Summer Reading: A Gentleman Thief Debbie Elliott gets a tip on summer beach reading from Jesse Kornbluth, our cultural concierge and the man behind He recommends The Extraordinary Adventures of Arsene Lupin, the story of a 19th century gentleman thief by the French writer Maurice Leblanc.

Summer Reading: A Gentleman Thief

Summer Reading: A Gentleman Thief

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Debbie Elliott gets a tip on summer beach reading from Jesse Kornbluth, our cultural concierge and the man behind He recommends The Extraordinary Adventures of Arsene Lupin, the story of a 19th century gentleman thief by the French writer Maurice Leblanc.


It's getting warm enough to start thinking about beach reading, but what to pick? If you're tired of "Law and Order" detective thrillers, our head butler, Jesse Kornbluth, recommends you try taking a more criminal point of view.

Jesse, a criminal point of view?

Mr. JESSE KORNBLUTH ( And a very attractive one. I know, Deb, that, you know, this is not something that you and I would ever think of. But, you know, to steal from the very rich who have so much, who won't miss it, who are heavily insured, and who really perhaps don't deserve to have it in the first place.

ELLIOTT: A Robin Hood?

Mr. KORNBLUTH: Is that theft or is it justice?

(Soundbite of laughter)

Mr. KORNBLUTH: But it isn't even Robin Hood, it's sports. Because Arsene Lupin is a gentleman burglar, this is his art form. And in this very famous series, of "The Extraordinary Adventures of Arsene Lupin," he is doing amazing things all the time and you never root for law enforcement.

ELLIOTT: And who wrote these books?

Mr. KORNBLUTH: These books were written by Maurice LeBlanc. And he wrote a series of 20 of them starting in 1906. They were hugely successful. They were made into films. The most recent film actually was made in France in 2004. This is stuff that's extremely well known in Europe and not terribly well known here at all.

ELLIOTT: So tell me the kinds of adventures that Mr. Lupin has?

Mr. KORNBLUTH: Once he breaks into a Baron's residence, takes nothing, leaves a card for the host. Arsene Lupin, gentlemen burglar, will return when the furniture is genuine.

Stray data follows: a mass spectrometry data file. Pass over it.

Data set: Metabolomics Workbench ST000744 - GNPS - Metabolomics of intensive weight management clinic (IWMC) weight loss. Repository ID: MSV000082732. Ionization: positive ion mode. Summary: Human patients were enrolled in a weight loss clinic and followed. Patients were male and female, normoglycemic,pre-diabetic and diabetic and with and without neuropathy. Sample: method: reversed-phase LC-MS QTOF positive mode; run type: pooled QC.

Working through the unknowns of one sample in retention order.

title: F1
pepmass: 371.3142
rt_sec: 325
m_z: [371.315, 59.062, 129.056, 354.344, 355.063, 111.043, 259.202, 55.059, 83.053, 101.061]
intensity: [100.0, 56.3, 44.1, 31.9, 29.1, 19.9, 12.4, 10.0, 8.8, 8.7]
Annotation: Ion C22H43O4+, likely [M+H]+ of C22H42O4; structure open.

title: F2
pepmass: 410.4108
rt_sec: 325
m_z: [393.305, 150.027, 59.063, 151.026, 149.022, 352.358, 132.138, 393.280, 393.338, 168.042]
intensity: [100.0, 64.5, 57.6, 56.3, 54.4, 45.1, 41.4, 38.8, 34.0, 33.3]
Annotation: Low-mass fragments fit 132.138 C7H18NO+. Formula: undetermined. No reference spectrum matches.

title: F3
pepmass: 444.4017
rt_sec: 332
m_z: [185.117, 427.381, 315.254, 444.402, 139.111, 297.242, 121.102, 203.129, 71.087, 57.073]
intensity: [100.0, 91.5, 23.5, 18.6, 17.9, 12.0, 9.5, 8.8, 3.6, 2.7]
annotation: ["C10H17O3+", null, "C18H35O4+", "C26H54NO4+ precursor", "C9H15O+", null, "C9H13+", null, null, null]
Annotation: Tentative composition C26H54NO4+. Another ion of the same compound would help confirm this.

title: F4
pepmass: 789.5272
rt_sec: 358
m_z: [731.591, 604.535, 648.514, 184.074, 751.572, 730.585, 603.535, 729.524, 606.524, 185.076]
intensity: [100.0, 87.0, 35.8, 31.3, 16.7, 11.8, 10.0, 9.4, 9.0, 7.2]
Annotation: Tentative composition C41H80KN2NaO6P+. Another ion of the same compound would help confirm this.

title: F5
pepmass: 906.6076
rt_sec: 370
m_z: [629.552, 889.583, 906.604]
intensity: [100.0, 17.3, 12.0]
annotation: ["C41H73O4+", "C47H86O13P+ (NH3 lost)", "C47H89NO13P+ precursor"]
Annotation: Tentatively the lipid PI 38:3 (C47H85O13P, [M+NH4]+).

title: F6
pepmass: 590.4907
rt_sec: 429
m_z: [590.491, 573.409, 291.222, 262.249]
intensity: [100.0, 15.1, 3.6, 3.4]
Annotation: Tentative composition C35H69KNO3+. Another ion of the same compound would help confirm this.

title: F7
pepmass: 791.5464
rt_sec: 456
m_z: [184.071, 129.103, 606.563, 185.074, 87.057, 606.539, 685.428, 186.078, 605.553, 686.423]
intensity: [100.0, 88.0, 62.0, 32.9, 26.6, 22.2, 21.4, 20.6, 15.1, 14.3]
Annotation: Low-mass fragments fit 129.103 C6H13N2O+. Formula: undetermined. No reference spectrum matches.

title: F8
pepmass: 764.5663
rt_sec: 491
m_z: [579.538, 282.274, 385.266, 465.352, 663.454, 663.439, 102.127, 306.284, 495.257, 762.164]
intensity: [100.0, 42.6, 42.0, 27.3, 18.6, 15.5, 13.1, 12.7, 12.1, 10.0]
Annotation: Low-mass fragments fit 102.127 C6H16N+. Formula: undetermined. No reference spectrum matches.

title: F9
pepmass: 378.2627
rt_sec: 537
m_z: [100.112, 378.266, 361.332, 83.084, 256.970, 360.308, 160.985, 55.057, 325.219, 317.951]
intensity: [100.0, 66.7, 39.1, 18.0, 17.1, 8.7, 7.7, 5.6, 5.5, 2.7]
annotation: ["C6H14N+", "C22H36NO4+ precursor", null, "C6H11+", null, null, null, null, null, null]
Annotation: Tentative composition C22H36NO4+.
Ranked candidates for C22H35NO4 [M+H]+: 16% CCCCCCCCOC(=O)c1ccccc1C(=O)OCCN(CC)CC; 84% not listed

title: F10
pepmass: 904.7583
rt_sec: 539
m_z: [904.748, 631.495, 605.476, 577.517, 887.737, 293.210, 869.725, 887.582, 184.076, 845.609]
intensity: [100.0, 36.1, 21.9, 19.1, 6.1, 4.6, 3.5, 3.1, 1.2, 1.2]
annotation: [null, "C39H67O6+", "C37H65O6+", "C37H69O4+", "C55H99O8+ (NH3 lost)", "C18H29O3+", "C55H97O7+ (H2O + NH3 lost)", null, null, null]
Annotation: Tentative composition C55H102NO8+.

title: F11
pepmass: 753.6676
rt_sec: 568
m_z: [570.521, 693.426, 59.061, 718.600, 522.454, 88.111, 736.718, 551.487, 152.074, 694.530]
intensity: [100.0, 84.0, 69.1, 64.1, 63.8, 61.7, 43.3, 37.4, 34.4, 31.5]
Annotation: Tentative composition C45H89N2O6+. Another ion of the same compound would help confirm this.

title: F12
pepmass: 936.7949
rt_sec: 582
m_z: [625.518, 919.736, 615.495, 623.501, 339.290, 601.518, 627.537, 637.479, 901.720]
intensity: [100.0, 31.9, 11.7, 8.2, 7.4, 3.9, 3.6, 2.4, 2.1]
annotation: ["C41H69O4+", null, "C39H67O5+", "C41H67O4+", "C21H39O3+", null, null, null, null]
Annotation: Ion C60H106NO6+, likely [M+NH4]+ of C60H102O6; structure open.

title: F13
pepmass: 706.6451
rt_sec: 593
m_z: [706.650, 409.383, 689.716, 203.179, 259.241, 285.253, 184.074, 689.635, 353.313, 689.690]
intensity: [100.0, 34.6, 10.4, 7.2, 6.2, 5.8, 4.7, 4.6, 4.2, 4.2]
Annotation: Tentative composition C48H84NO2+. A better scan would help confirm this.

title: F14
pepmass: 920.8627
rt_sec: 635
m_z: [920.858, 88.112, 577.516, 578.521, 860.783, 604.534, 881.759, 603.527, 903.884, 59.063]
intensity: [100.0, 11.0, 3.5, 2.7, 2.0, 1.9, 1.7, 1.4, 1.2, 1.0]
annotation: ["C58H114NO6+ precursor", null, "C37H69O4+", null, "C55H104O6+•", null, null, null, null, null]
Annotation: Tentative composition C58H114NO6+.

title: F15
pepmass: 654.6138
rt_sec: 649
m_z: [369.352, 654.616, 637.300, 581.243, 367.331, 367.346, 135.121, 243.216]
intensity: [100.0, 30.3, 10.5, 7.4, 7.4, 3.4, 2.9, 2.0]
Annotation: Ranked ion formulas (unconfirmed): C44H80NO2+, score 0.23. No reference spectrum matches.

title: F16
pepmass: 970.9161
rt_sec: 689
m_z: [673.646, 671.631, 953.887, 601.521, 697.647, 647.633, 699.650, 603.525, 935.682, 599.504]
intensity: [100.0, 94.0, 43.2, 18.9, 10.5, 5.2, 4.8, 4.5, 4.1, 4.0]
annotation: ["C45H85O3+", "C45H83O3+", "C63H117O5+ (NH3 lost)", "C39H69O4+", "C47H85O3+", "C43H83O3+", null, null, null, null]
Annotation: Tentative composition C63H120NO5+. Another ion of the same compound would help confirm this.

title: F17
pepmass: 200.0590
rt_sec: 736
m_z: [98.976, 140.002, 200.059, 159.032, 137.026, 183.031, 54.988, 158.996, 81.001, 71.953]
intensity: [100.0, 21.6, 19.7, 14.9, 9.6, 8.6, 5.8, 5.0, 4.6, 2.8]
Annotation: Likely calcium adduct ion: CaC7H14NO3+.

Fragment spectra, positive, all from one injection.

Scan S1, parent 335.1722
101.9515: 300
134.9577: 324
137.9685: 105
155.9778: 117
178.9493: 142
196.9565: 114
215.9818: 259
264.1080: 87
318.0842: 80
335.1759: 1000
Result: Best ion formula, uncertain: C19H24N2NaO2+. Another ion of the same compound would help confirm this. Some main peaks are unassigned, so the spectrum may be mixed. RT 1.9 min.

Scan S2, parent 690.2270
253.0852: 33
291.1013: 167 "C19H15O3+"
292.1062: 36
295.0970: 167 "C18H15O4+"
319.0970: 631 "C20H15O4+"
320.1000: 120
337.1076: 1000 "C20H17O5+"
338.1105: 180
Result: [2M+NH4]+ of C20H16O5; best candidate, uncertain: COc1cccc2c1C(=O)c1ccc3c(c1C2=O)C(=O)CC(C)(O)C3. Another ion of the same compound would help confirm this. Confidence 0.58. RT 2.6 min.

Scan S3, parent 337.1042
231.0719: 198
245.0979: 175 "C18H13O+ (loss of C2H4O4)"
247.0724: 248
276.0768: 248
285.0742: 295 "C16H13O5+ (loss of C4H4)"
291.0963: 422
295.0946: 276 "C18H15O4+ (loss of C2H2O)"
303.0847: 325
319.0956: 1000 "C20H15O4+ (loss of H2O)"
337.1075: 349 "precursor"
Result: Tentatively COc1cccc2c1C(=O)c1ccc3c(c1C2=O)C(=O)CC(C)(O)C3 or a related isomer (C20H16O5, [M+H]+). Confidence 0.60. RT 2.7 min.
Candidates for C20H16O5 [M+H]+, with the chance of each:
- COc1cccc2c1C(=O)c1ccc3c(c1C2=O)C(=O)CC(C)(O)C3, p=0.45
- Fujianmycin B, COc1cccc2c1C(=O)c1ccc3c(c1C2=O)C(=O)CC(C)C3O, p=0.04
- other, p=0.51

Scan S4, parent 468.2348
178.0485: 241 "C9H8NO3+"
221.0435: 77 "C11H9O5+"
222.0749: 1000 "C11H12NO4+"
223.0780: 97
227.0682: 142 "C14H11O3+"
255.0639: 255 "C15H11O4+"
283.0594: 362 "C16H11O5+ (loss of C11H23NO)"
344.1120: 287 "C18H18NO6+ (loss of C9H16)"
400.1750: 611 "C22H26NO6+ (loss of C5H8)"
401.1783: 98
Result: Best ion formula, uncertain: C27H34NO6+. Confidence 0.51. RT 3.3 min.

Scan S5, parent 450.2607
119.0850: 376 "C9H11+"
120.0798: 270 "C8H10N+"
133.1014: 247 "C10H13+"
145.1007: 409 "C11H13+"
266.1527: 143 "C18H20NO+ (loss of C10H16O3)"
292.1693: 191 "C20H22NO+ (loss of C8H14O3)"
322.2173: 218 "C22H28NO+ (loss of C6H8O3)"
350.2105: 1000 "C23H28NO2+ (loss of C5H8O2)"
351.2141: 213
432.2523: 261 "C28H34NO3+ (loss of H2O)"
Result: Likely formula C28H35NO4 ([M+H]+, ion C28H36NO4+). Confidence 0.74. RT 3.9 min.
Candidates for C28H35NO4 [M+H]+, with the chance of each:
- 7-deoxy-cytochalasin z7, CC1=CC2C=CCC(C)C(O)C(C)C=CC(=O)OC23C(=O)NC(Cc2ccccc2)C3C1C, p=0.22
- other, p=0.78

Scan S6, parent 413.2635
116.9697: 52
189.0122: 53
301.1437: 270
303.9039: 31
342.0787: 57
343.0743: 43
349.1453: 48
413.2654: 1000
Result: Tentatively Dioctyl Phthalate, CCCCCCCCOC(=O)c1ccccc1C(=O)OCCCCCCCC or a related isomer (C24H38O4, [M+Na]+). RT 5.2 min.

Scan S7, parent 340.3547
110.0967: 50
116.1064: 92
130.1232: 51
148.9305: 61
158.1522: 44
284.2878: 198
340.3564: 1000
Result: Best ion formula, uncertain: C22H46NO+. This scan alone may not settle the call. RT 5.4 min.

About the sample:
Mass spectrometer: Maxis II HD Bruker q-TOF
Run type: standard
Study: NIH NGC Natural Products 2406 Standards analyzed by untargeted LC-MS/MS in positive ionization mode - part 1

So he's kind of a brilliant snob. And he sort of looks like Pierce Brosnan to me, that is, you know, thin, elegant, and yet, not memorable because he takes many forms. As he says, I don't want you to remember what I look like, only what I did.

ELLIOTT: Sounds a little bit like maybe Cary Grant in "To Catch a Thief"?

Mr. KORNBLUTH: Very much. Very much. Although he doesn't have romantic adventures, it's more of showing up the buffoonery of the rich and the folly of law enforcement. I mean, he even has a confrontation with Sherlock Holmes, guess who wins?

ELLIOTT: Would you like to read a selection for us?

Mr. KORNBLUTH: Well, this is a letter he sends to - sends from prison. I mean -this is about a robbery he's going to commit from prison.

(Reading) Monsieur Le Baron, there is in your - a gallery in your castle, a picture of Philippe de Champaigne, of exquisite finish, which pleases me beyond measure. Your Rubens are also to my taste, as well as your smallest Watteau. In the salon to the right, I have noticed the Louis XIII cadence-table, the tapestries of Beauvais, the Empire gueridon signed Jacob, and the Renaissance chest. In the salon to the left, all the cabinet full of jewels and miniatures.

For the present I will content myself with those articles that can be conveniently removed. I will therefore ask you to pack them carefully and ship them to me, charges prepaid, to the station at Batignolles, within eight days, otherwise I shall be obliged to remove them myself during the night of the 27 of September. But under those circumstances, I shall not content myself with the articles abovementioned.

Accept my apologies for any inconvenience I may cause you. And believe me, to be your humble servant.

Oh, P.S. Do not send the largest Watteau. Although you paid 30,000 francs for it, it is only a copy, the original having been burned, under the Directoire by Barass, during a night of debauchery. Consult the memoirs of Garat. And I do not care for the Louis XV chatelaine, as I doubt its authenticity.

What a snob, huh?

ELLIOTT: Such an educated and smooth operator for a burglar.

Mr. KORNBLUTH: Yeah. It's really hard not to fall for him, isn't it? I mean, because he is what he is, and he's not apologetic.

ELLIOTT: So after reading this, Jesse, tell us were you tempted to just sneak around to your neighbors' and make off with all their jewelry?

Mr. KORNBLUTH: I'm only faux elegant, I don't dare even aspire to the level of elegance of Arsene Lupin.

ELLIOTT: The book is "The Extraordinary Adventures of Arsene Lupin," by Maurice LeBlanc. You can find all sorts of cultural jewels on Jesse Kornbluth's Web site,

Jesse, thanks as always.

Mr. KORNBLUTH: A pleasure, Debbie. Steal this book.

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